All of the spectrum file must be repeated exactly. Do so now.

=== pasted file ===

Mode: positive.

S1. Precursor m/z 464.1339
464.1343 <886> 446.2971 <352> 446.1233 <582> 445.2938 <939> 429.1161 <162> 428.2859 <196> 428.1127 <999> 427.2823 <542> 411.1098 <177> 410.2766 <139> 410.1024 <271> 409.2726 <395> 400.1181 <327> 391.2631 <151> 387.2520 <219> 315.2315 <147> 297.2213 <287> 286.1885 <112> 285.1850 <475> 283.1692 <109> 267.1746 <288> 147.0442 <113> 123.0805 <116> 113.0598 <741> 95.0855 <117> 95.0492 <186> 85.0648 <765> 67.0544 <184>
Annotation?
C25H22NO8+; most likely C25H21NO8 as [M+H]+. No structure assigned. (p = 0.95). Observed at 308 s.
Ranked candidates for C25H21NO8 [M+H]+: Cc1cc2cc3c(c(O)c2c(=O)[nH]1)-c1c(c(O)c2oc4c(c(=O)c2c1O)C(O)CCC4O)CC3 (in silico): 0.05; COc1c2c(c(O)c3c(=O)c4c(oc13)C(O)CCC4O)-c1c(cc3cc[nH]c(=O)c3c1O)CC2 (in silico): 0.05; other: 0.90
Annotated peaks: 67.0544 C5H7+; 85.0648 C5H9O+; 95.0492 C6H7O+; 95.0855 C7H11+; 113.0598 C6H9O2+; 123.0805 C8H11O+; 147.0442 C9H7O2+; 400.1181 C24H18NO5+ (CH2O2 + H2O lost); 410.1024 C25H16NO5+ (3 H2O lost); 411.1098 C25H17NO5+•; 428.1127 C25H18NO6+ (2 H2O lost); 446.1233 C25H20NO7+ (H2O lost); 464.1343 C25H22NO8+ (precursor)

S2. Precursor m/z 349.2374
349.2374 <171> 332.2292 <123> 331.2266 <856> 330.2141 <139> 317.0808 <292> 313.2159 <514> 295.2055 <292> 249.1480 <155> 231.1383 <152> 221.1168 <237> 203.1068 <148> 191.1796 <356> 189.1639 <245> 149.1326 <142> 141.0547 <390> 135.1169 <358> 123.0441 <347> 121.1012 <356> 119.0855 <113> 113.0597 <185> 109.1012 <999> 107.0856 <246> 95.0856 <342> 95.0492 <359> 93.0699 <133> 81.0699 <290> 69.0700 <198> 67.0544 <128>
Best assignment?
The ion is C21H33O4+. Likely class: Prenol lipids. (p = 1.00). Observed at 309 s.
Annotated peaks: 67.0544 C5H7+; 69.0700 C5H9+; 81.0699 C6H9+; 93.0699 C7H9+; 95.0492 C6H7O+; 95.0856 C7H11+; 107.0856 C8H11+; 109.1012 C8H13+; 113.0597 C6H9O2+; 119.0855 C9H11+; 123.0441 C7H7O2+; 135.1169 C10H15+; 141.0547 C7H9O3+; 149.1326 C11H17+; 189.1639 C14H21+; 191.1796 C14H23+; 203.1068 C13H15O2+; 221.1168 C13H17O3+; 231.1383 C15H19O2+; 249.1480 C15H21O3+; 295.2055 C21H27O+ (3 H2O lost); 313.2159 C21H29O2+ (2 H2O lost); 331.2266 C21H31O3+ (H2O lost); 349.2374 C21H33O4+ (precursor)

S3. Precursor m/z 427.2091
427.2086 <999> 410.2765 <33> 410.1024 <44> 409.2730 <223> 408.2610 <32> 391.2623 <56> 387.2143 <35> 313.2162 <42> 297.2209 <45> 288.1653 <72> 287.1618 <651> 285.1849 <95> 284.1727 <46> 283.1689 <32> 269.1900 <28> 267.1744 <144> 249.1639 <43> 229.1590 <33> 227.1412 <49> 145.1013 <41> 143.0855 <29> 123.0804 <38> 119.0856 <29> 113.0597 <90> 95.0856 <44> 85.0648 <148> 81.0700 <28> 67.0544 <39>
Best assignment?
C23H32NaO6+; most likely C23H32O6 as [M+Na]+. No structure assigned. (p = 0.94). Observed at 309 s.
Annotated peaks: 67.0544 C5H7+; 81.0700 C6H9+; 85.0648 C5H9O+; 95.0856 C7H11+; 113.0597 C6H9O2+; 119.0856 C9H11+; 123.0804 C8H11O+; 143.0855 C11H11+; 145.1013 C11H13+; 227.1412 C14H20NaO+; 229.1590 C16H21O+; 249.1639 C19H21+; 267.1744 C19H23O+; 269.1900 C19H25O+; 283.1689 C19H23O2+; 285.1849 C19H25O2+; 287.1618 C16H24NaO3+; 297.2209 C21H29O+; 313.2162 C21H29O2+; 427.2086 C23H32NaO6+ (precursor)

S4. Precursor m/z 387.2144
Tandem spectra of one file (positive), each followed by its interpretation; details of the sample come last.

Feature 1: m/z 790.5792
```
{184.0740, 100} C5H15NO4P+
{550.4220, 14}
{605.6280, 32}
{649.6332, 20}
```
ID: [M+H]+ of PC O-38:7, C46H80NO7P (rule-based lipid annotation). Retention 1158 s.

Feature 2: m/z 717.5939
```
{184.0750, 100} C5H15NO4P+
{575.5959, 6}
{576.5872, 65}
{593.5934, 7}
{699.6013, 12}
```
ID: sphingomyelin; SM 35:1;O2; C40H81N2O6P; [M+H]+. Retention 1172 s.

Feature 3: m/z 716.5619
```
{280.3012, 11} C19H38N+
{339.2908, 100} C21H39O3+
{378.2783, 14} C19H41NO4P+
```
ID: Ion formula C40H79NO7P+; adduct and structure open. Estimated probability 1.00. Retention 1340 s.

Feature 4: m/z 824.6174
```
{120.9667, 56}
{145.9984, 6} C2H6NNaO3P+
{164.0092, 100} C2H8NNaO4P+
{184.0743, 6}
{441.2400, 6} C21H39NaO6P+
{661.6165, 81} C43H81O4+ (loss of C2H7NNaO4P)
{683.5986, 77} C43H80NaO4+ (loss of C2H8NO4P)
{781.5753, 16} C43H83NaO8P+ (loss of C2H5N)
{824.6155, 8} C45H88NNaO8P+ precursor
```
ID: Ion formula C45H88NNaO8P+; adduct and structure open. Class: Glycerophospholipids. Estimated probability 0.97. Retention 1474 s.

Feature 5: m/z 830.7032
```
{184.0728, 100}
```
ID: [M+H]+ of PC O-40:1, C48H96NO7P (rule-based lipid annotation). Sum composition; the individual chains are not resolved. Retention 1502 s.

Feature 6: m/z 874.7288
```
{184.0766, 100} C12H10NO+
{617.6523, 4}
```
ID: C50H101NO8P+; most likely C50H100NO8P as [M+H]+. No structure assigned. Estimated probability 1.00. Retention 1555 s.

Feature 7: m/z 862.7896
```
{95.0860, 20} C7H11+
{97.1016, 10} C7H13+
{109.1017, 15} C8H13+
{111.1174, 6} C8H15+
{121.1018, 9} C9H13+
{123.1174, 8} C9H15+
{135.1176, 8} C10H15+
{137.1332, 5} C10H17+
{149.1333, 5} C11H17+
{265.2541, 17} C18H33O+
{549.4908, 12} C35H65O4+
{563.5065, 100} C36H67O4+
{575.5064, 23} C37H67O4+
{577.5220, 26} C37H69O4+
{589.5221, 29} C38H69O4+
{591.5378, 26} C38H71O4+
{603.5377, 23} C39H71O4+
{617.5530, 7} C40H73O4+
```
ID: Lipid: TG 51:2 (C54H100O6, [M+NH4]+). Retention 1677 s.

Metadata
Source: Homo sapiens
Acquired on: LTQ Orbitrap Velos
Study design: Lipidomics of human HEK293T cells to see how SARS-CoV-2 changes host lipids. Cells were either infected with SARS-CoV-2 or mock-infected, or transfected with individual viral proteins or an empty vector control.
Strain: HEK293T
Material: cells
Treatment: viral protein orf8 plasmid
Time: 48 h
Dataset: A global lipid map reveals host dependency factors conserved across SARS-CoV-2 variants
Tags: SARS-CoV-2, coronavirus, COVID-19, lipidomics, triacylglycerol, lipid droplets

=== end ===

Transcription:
Mode: positive.

S1. Precursor m/z 464.1339
464.1343 <886> 446.2971 <352> 446.1233 <582> 445.2938 <939> 429.1161 <162> 428.2859 <196> 428.1127 <999> 427.2823 <542> 411.1098 <177> 410.2766 <139> 410.1024 <271> 409.2726 <395> 400.1181 <327> 391.2631 <151> 387.2520 <219> 315.2315 <147> 297.2213 <287> 286.1885 <112> 285.1850 <475> 283.1692 <109> 267.1746 <288> 147.0442 <113> 123.0805 <116> 113.0598 <741> 95.0855 <117> 95.0492 <186> 85.0648 <765> 67.0544 <184>
Annotation?
C25H22NO8+; most likely C25H21NO8 as [M+H]+. No structure assigned. (p = 0.95). Observed at 308 s.
Ranked candidates for C25H21NO8 [M+H]+: Cc1cc2cc3c(c(O)c2c(=O)[nH]1)-c1c(c(O)c2oc4c(c(=O)c2c1O)C(O)CCC4O)CC3 (in silico): 0.05; COc1c2c(c(O)c3c(=O)c4c(oc13)C(O)CCC4O)-c1c(cc3cc[nH]c(=O)c3c1O)CC2 (in silico): 0.05; other: 0.90
Annotated peaks: 67.0544 C5H7+; 85.0648 C5H9O+; 95.0492 C6H7O+; 95.0855 C7H11+; 113.0598 C6H9O2+; 123.0805 C8H11O+; 147.0442 C9H7O2+; 400.1181 C24H18NO5+ (CH2O2 + H2O lost); 410.1024 C25H16NO5+ (3 H2O lost); 411.1098 C25H17NO5+•; 428.1127 C25H18NO6+ (2 H2O lost); 446.1233 C25H20NO7+ (H2O lost); 464.1343 C25H22NO8+ (precursor)

S2. Precursor m/z 349.2374
349.2374 <171> 332.2292 <123> 331.2266 <856> 330.2141 <139> 317.0808 <292> 313.2159 <514> 295.2055 <292> 249.1480 <155> 231.1383 <152> 221.1168 <237> 203.1068 <148> 191.1796 <356> 189.1639 <245> 149.1326 <142> 141.0547 <390> 135.1169 <358> 123.0441 <347> 121.1012 <356> 119.0855 <113> 113.0597 <185> 109.1012 <999> 107.0856 <246> 95.0856 <342> 95.0492 <359> 93.0699 <133> 81.0699 <290> 69.0700 <198> 67.0544 <128>
Best assignment?
The ion is C21H33O4+. Likely class: Prenol lipids. (p = 1.00). Observed at 309 s.
Annotated peaks: 67.0544 C5H7+; 69.0700 C5H9+; 81.0699 C6H9+; 93.0699 C7H9+; 95.0492 C6H7O+; 95.0856 C7H11+; 107.0856 C8H11+; 109.1012 C8H13+; 113.0597 C6H9O2+; 119.0855 C9H11+; 123.0441 C7H7O2+; 135.1169 C10H15+; 141.0547 C7H9O3+; 149.1326 C11H17+; 189.1639 C14H21+; 191.1796 C14H23+; 203.1068 C13H15O2+; 221.1168 C13H17O3+; 231.1383 C15H19O2+; 249.1480 C15H21O3+; 295.2055 C21H27O+ (3 H2O lost); 313.2159 C21H29O2+ (2 H2O lost); 331.2266 C21H31O3+ (H2O lost); 349.2374 C21H33O4+ (precursor)

S3. Precursor m/z 427.2091
427.2086 <999> 410.2765 <33> 410.1024 <44> 409.2730 <223> 408.2610 <32> 391.2623 <56> 387.2143 <35> 313.2162 <42> 297.2209 <45> 288.1653 <72> 287.1618 <651> 285.1849 <95> 284.1727 <46> 283.1689 <32> 269.1900 <28> 267.1744 <144> 249.1639 <43> 229.1590 <33> 227.1412 <49> 145.1013 <41> 143.0855 <29> 123.0804 <38> 119.0856 <29> 113.0597 <90> 95.0856 <44> 85.0648 <148> 81.0700 <28> 67.0544 <39>
Best assignment?
C23H32NaO6+; most likely C23H32O6 as [M+Na]+. No structure assigned. (p = 0.94). Observed at 309 s.
Annotated peaks: 67.0544 C5H7+; 81.0700 C6H9+; 85.0648 C5H9O+; 95.0856 C7H11+; 113.0597 C6H9O2+; 119.0856 C9H11+; 123.0804 C8H11O+; 143.0855 C11H11+; 145.1013 C11H13+; 227.1412 C14H20NaO+; 229.1590 C16H21O+; 249.1639 C19H21+; 267.1744 C19H23O+; 269.1900 C19H25O+; 283.1689 C19H23O2+; 285.1849 C19H25O2+; 287.1618 C16H24NaO3+; 297.2209 C21H29O+; 313.2162 C21H29O2+; 427.2086 C23H32NaO6+ (precursor)

S4. Precursor m/z 387.2144
Tandem spectra of one file (positive), each followed by its interpretation; details of the sample come last.

Feature 1: m/z 790.5792
```
{184.0740, 100} C5H15NO4P+
{550.4220, 14}
{605.6280, 32}
{649.6332, 20}
```
ID: [M+H]+ of PC O-38:7, C46H80NO7P (rule-based lipid annotation). Retention 1158 s.

Feature 2: m/z 717.5939
```
{184.0750, 100} C5H15NO4P+
{575.5959, 6}
{576.5872, 65}
{593.5934, 7}
{699.6013, 12}
```
ID: sphingomyelin; SM 35:1;O2; C40H81N2O6P; [M+H]+. Retention 1172 s.

Feature 3: m/z 716.5619
```
{280.3012, 11} C19H38N+
{339.2908, 100} C21H39O3+
{378.2783, 14} C19H41NO4P+
```
ID: Ion formula C40H79NO7P+; adduct and structure open. Estimated probability 1.00. Retention 1340 s.

Feature 4: m/z 824.6174
```
{120.9667, 56}
{145.9984, 6} C2H6NNaO3P+
{164.0092, 100} C2H8NNaO4P+
{184.0743, 6}
{441.2400, 6} C21H39NaO6P+
{661.6165, 81} C43H81O4+ (loss of C2H7NNaO4P)
{683.5986, 77} C43H80NaO4+ (loss of C2H8NO4P)
{781.5753, 16} C43H83NaO8P+ (loss of C2H5N)
{824.6155, 8} C45H88NNaO8P+ precursor
```
ID: Ion formula C45H88NNaO8P+; adduct and structure open. Class: Glycerophospholipids. Estimated probability 0.97. Retention 1474 s.

Feature 5: m/z 830.7032
```
{184.0728, 100}
```
ID: [M+H]+ of PC O-40:1, C48H96NO7P (rule-based lipid annotation). Sum composition; the individual chains are not resolved. Retention 1502 s.

Feature 6: m/z 874.7288
```
{184.0766, 100} C12H10NO+
{617.6523, 4}
```
ID: C50H101NO8P+; most likely C50H100NO8P as [M+H]+. No structure assigned. Estimated probability 1.00. Retention 1555 s.

Feature 7: m/z 862.7896
```
{95.0860, 20} C7H11+
{97.1016, 10} C7H13+
{109.1017, 15} C8H13+
{111.1174, 6} C8H15+
{121.1018, 9} C9H13+
{123.1174, 8} C9H15+
{135.1176, 8} C10H15+
{137.1332, 5} C10H17+
{149.1333, 5} C11H17+
{265.2541, 17} C18H33O+
{549.4908, 12} C35H65O4+
{563.5065, 100} C36H67O4+
{575.5064, 23} C37H67O4+
{577.5220, 26} C37H69O4+
{589.5221, 29} C38H69O4+
{591.5378, 26} C38H71O4+
{603.5377, 23} C39H71O4+
{617.5530, 7} C40H73O4+
```
ID: Lipid: TG 51:2 (C54H100O6, [M+NH4]+). Retention 1677 s.

Metadata
Source: Homo sapiens
Acquired on: LTQ Orbitrap Velos
Study design: Lipidomics of human HEK293T cells to see how SARS-CoV-2 changes host lipids. Cells were either infected with SARS-CoV-2 or mock-infected, or transfected with individual viral proteins or an empty vector control.
Strain: HEK293T
Material: cells
Treatment: viral protein orf8 plasmid
Time: 48 h
Dataset: A global lipid map reveals host dependency factors conserved across SARS-CoV-2 variants
Tags: SARS-CoV-2, coronavirus, COVID-19, lipidomics, triacylglycerol, lipid droplets